As a product of technology becoming society’s primary use of communication, times are not the same as they used to be. In times past, social skills were developed as a natural progression from childhood through teen and adult years. Social skills such as recognition of other people’s behaviors was a natural by product. However, developing these types of social skills are nearly impossible because they do not detect such behavioral traits of another when technology becomes the conduit for introductions and development of relationships. It is becoming increasingly more apparent that people in today’s society are beginning to lack specific aspects of the human touch when compared to previous times. It is critical that we learn our social skills from real life experiences rather than basing them off of technology so that we are able to better our lives and become successful. Someone who has developed their social skills without relying solely on technology is more likely to be better prepared to take on the challenges of the real world. In the article “Is Technology Killing the Human Touch?” Chris Morris writes: “In 2012, in fact, scientists at the Chinese Academy of Sciences found that the brain chemicals of people who habitually used the Internet had abnormal connections between the nerve fibers in their brain. These changes are similar to other sorts of addicts, including alcoholics. That can impact communications, relationships and our day-to-day interactions with others.” From this we are able to see that the overuse of social media and technology is unhealthy for our brain which is why our ability to read emotions and social cues is becoming worse and worse. Whether it is eventually in a job or raising a family, having the skills that it takes to develop from face to face encounters will help better them in the future than if they relied wholly on technology to form friendships and relationships.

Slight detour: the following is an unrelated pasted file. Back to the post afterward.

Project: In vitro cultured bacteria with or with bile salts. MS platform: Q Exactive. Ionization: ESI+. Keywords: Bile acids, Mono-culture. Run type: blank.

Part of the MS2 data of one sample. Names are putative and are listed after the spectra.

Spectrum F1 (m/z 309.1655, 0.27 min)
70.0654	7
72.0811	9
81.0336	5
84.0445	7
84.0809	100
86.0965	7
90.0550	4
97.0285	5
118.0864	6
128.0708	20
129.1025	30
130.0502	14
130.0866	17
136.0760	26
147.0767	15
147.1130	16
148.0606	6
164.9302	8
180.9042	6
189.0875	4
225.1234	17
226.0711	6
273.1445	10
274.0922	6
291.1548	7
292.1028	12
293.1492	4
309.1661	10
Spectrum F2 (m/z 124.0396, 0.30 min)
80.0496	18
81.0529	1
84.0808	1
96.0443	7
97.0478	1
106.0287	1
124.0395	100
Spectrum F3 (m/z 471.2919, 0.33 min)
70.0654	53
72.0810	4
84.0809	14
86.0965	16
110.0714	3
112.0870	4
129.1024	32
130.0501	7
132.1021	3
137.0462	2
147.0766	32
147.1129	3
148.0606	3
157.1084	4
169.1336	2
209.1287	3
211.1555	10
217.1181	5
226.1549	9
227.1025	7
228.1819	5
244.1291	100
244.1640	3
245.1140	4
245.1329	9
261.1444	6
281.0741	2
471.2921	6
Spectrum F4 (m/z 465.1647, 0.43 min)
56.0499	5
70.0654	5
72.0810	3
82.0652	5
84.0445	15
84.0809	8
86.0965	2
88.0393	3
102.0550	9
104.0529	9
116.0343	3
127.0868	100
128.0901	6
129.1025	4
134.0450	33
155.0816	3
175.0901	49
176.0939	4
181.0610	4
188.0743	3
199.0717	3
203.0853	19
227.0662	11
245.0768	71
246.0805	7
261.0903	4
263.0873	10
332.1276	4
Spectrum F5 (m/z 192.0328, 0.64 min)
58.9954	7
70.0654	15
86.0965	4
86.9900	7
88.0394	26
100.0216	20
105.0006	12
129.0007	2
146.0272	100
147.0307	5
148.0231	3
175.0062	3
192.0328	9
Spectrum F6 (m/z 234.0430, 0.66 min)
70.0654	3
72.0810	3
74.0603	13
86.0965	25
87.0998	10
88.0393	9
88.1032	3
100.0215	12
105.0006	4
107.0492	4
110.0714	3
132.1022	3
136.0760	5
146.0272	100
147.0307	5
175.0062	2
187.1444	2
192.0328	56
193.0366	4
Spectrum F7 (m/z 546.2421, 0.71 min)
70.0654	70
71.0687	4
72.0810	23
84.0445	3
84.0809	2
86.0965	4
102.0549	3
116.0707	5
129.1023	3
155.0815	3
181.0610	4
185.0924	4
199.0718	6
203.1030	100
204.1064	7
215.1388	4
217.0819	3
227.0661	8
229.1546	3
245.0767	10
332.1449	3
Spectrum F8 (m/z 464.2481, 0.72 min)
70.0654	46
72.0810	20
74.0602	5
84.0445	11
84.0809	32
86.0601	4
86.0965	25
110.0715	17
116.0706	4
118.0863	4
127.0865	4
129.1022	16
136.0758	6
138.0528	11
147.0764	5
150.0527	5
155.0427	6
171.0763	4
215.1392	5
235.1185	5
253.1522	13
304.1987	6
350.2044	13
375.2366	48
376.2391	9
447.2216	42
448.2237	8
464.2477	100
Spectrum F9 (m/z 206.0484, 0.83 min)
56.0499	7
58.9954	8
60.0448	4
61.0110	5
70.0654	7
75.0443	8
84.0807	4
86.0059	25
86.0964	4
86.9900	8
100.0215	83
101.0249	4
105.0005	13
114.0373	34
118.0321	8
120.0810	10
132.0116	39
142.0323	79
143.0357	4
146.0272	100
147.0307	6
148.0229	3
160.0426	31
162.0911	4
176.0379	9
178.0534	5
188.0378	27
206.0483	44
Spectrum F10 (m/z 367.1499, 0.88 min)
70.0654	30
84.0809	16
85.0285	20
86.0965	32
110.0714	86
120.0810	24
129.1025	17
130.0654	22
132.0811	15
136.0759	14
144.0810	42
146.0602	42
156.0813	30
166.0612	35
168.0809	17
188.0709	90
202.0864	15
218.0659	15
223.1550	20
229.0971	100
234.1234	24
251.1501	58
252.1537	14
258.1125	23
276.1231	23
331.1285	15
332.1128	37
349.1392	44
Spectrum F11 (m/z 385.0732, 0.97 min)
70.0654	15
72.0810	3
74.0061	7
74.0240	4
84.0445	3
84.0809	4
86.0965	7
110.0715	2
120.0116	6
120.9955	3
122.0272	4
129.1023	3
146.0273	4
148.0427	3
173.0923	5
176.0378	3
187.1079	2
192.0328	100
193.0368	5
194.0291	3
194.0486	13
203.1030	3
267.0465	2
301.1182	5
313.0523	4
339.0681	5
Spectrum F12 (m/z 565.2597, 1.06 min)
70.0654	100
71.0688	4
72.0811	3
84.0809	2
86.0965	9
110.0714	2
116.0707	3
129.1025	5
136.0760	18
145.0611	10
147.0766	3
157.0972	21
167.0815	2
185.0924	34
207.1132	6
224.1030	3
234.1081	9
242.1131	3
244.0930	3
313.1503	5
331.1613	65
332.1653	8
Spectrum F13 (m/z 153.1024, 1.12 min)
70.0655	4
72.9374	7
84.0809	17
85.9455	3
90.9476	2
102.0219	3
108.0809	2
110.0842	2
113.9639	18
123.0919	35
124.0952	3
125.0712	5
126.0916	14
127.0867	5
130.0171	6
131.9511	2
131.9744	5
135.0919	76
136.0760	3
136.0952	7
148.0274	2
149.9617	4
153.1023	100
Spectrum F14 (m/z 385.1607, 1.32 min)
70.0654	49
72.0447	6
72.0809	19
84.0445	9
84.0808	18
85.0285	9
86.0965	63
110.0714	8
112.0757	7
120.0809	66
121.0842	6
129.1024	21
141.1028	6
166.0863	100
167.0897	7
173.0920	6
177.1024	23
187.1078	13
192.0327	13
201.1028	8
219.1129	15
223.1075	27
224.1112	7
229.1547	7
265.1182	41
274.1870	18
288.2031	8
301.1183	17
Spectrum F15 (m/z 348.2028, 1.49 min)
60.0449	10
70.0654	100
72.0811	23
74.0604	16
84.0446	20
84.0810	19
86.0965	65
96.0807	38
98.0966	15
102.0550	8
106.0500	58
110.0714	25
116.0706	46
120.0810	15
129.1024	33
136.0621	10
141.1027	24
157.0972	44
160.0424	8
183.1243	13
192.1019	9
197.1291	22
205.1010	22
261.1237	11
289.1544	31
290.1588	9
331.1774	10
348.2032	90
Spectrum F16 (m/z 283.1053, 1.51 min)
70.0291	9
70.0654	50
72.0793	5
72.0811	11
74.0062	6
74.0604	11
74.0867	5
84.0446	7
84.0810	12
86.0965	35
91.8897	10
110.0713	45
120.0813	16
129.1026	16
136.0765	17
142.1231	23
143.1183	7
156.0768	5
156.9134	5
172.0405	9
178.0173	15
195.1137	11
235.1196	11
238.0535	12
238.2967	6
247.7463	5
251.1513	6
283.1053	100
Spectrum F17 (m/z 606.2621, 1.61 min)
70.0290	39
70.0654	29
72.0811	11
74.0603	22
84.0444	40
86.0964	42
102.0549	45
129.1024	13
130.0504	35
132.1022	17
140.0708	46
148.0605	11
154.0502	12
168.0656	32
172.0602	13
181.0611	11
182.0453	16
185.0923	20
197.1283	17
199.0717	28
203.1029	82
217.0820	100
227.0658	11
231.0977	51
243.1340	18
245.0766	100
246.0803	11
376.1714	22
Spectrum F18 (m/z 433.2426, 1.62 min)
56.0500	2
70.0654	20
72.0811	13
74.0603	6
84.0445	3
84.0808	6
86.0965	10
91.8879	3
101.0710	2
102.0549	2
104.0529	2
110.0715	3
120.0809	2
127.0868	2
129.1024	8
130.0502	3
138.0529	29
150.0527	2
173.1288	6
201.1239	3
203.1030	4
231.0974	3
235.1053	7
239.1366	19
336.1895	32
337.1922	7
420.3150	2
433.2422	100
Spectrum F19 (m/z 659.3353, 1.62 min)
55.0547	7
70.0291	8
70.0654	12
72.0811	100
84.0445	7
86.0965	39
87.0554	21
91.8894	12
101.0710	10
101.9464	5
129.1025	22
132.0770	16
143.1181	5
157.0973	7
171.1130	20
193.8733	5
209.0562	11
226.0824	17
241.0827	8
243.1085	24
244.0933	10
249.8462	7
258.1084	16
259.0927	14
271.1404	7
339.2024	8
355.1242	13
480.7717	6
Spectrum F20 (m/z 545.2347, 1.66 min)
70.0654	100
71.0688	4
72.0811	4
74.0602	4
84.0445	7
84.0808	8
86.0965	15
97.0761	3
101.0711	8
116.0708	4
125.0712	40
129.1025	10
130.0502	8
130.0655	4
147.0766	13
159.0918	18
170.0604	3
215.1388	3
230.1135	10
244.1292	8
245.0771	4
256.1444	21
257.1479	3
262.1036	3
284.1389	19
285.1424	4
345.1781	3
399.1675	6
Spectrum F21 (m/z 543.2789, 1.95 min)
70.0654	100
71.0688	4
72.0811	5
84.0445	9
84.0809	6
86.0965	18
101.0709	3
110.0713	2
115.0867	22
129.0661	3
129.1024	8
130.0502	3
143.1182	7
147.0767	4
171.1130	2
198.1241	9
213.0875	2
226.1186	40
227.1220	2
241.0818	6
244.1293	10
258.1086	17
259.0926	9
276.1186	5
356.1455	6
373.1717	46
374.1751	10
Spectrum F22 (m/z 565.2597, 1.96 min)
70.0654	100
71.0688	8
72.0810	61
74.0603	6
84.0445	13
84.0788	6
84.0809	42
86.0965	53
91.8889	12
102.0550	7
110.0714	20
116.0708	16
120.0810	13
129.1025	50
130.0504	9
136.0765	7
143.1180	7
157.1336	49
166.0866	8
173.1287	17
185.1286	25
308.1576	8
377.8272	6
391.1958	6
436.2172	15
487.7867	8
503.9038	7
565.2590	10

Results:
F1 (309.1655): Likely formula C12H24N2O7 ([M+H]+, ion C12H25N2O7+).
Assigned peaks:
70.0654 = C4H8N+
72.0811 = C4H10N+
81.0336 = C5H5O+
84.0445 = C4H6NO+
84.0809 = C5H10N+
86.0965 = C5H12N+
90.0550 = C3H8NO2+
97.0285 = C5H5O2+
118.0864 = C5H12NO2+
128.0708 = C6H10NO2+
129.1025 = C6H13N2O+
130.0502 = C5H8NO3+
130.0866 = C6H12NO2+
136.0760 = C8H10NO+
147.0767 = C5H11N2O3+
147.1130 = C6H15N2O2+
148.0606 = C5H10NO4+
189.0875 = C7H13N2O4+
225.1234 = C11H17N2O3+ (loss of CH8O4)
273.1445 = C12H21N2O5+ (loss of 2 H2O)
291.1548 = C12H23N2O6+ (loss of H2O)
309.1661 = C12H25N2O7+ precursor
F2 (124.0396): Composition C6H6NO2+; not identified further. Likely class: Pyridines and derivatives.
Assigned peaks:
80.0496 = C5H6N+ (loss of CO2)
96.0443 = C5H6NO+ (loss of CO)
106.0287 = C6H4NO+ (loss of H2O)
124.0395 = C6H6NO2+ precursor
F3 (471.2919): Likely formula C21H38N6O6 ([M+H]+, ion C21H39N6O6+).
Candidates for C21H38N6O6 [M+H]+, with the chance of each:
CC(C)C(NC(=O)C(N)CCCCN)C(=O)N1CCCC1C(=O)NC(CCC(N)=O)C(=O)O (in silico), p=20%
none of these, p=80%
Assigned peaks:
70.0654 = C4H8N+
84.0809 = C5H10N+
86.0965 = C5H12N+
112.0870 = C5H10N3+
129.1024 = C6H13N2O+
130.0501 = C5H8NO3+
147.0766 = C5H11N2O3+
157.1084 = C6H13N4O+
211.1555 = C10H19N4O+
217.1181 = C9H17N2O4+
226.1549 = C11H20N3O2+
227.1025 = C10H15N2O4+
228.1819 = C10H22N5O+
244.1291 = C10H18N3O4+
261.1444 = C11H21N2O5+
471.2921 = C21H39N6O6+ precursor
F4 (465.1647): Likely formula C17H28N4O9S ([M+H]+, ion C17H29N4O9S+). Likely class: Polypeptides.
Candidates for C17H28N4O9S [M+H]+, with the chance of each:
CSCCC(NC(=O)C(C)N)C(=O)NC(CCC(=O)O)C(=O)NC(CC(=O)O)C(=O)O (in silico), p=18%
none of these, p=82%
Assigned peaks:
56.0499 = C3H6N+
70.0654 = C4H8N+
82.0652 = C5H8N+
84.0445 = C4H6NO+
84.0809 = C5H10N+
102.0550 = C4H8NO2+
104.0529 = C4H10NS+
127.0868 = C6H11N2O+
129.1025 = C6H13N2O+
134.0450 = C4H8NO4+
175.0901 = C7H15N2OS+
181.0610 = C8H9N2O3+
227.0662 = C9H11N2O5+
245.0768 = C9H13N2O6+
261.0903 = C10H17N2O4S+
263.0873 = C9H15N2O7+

Although the people skills that are developed from face to face interaction are not developed through the use of the web, many people feel that being able to interact with others virtually has had a positive impact on their lives. As mentioned previously, online dating is one of the main components of virtually meeting a person in society today. With online dating of course comes the risk of being “catfished” which is someone who depicts themselves as something online that they are actually not in real life. Dating sites are filled with hundreds and thousands of different people that are also looking to start a relationship. This is why people today tend to feel that online dating has made it much easier to find a partner. Having all of these options at hand may become stressful, so most sites consist of personality tests to match people with someone of similar interests. Dating sites often benefit single adults the most; it can be tough trying to find a significant other while handling all of the responsibilities a job and child can take. Certainly, dating websites have allowed people that fit into this category to take a little time out of their busy schedules to find a match for themselves. Of course these sites do not guarantee a perfect match however, matching may help evade one from a situation that may have been uncomfortable. These sites also provide ways to communicate with the people that they are matched with before meeting in person so that they are able to get a feel for if they would be comfortable linking up with that person or not. With these communication components available, people are able to see if there is an initial connection from the start.
As also mentioned previously, friendships are being made through social media sites such as Facebook, Twitter Instagram, etc. With sites like these, although they do not have the same goals as dating sites, they can be effective even without certain social skills. This is the reason why many people in society support the idea of meeting new people through social media. It is very common for teens to share their social media accounts with someone they just met so they can “follow” or “be-friend” one another to keep in touch. Social media is also one of the primary ways “that teens interact with their existing friends,” according to Amanda Lenhart in the article “Social Media and Friendships.”